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Have in our armours watch'd the winter's night;
Glo. I'll blast his harvest, if your head were laid; For yet I am not look'd on in the world. This shoulder was ordain'd so thick, to heave; And heave it shall some weight, or break my back:Work thou the way,-and thou shalt execute. [Aside. K. Edw. Clarence, and Gloster, love my lovely queen; And kiss your princely nephew, brothers both.
Clar. The duty that I owe unto your majesty, I seal upon the lips of this sweet babe.
[thanks. K. Edw. Thanks, noble Clarence; worthy brother, Glo. And, that I love the tree from whence thou Witness the loving kiss I give the fruit:- [sprang'st, To say the truth, so Judas kiss'd his master; And cried all hail!-when as he meant-all
K. Edw. Now am I seated as my soul delights, Having my country's peace, and brothers' loves. Clar. What will your grace have done with Margaret? Reignier, her father, to the king of France
Hath pawn'd the Sicils and Jerusalem,
And hither have they sent it for her ransom. [France.
The three parts of King Henry VI. are suspected, by Mr. Theobald, of being supposititious, and are declared, by Dr. Warburton, to be certainly not Shakspeare's. Mr. Theobald's suspicion arises from some obsolete words; but the phraseology is like the rest of our author's style, and single words, of which however I do not observe more than two, can conclude little.
Dr. Warburton gives no reason, but I suppose him to judge upon deeper principles and more comprehensive views, and to draw his opinion from the general effect and spirit of the composition, which he thinks inferior to the other historical plays.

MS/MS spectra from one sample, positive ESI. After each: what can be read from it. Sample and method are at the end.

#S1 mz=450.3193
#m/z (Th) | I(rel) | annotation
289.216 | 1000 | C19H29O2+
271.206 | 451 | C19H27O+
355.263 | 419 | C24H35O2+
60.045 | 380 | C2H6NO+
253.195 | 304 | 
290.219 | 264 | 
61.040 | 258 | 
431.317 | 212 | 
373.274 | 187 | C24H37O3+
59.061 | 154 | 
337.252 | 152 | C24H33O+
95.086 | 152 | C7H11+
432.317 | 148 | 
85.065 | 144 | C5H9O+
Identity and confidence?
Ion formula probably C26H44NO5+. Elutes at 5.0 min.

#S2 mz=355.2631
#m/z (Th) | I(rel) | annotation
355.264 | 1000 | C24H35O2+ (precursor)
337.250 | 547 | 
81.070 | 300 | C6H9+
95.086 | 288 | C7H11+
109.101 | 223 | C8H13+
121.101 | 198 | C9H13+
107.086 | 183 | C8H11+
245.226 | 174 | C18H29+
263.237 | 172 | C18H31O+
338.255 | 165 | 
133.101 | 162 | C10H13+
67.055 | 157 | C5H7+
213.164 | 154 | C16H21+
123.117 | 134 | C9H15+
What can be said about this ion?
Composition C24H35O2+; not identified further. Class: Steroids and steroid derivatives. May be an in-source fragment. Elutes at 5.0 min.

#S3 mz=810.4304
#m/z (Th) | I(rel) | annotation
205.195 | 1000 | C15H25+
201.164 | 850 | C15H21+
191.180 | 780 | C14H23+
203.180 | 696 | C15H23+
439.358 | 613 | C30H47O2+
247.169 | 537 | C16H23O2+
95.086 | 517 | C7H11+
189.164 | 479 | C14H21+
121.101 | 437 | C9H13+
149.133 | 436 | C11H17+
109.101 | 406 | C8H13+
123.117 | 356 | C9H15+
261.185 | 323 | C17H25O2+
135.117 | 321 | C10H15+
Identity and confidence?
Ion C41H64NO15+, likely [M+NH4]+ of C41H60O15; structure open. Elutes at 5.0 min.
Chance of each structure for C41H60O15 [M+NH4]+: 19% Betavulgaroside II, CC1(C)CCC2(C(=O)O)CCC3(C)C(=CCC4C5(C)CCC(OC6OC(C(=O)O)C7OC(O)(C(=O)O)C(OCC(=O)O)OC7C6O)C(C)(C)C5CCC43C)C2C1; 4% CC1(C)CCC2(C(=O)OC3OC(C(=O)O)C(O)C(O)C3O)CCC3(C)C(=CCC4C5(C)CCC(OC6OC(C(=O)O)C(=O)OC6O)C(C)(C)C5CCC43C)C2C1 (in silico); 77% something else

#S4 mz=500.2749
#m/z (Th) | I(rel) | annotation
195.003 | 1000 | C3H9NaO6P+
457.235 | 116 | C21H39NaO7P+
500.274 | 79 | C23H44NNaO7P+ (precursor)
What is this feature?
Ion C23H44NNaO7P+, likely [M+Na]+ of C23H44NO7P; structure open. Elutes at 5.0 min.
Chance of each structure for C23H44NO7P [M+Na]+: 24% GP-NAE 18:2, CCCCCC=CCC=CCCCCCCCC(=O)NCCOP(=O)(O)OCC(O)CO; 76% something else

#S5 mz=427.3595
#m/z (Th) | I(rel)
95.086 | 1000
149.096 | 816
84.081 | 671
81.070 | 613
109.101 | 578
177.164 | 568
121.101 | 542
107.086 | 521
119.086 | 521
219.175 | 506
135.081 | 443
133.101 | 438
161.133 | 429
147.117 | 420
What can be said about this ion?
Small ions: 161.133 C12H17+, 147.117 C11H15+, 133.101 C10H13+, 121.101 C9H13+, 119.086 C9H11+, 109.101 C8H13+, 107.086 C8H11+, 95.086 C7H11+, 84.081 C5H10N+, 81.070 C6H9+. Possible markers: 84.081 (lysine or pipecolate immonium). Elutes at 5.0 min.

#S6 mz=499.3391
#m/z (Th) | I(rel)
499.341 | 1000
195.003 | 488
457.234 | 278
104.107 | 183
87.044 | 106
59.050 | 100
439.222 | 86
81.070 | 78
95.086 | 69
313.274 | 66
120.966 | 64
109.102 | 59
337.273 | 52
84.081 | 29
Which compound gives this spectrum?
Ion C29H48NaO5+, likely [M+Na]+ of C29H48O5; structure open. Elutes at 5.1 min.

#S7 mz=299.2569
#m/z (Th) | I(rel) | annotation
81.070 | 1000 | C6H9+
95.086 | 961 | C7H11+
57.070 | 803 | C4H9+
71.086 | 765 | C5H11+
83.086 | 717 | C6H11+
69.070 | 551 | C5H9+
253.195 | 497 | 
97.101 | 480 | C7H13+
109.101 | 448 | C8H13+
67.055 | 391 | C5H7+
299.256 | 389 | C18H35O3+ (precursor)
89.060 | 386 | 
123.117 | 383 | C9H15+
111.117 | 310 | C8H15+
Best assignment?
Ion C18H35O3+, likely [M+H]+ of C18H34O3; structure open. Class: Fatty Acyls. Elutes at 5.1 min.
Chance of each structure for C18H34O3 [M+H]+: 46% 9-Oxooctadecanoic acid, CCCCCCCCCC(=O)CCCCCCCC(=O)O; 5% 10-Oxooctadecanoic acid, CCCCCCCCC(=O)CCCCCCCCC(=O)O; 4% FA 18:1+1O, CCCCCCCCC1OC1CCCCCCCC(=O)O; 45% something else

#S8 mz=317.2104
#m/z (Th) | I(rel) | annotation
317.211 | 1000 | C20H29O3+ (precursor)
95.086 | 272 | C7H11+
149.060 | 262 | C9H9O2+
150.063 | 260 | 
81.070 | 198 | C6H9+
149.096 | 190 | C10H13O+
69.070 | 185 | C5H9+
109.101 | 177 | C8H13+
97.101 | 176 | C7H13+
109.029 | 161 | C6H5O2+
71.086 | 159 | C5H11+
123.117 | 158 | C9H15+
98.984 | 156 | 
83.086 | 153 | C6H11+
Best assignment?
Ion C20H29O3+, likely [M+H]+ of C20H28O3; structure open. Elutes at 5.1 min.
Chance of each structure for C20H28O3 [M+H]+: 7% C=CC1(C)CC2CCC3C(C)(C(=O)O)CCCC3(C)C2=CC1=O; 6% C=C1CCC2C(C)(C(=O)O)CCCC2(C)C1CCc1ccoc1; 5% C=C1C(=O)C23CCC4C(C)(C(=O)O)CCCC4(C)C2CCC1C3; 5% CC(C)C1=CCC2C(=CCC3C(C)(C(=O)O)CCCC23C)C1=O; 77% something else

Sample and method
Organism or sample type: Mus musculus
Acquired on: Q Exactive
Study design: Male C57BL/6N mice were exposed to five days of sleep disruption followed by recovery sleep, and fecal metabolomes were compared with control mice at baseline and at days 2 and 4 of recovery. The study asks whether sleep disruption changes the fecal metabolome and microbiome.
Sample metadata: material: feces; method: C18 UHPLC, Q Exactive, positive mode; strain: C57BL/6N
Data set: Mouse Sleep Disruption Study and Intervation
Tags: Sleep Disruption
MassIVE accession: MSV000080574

From mere inferiority nothing can be inferred; in the productions of wit there will be inequality. Sometimes judgment will err, and sometimes the matter itself will defeat the artist. Of every author's works one will be the best, and one will be the worst. The colours are not equally pleasing, nor the attitudes equally graceful, in all the pictures of Titian or Reynolds.
Dissimilitude of style and heterogeneousness of sentiment, may sufficiently show that a work does not really belong to the reputed author. But in these plays no such marks of spuriousness are found. The diction, the versification, and the figures, are Shakspeare's. These plays, considered without regard to characters and incidents, merely as narratives in verse, are more happily conceived, and more accurately finished, than those of King John, Richard II. or the tragic scenes of King Henry IV. and V. If we take these plays from Shakspeare, to whom shall they be given? What author of that age had the same easiness of expression and fluency of numbers?
Of these three plays I think the second the best. The truth is, that they have not sufficient variety of action, for the incidents are too often of the same kind; yet many of the characters are well discriminated. King Henry, and his queen, king Edward, the duke of Gloster, and the earl of Warwick, are very strongly and distinctly painted.
C. Whittingham, Printer, Chiswick.
King Edward the Fourth.
Edward, Prince of Wales, after
wards King Edward V.
Richard, Duke of York,
George, Duke of Clarence,
Sons to the King:
Richard, Duke of Gloster, after-Brothers to the King. wards King Richard III.
A young Son of Clarence.
Henry, Earl of Richmond, afterwards King Henry VII. Cardinal Bourchier, Archbishop of Canterbury. Thomas Rotheram, Archbishop of York.
John Morton, Bishop of Ely.
Duke of Buckingham.
Duke of Norfolk: Earl of Surry, his Son.
Earl Rivers, Brother to King Edward's Queen.
Earl of Oxford. Lord Hastings. Lord Stanley. Lord
Sir Thomas Vaughan. Sir Richard Ratcliff.
Sir Robert Brakenbury, Lieutenant of the Tower.
Elizabeth, Queen of King Edward IV.
Duchess of York, Mother to King Edward IV., Clarence, and Gloster.
Lady Anne, Widow of Edward, Prince of Wales, Son to King Henry VI.; afterwards married to the Duke of Gloster.
A young Daughter of Clarence.
Lords and other Attendants; two Gentlemen, a Pursuivant, Scrivener, Citizens, Murderers, Messengers, Ghosts, Soldiers, &c.
SCENE I. LONDON. A Street.
Glo. Now is the winter of our discontent
Now are our brows bound with victorious wreaths;
But I,-that am not shap'd for sportive tricks,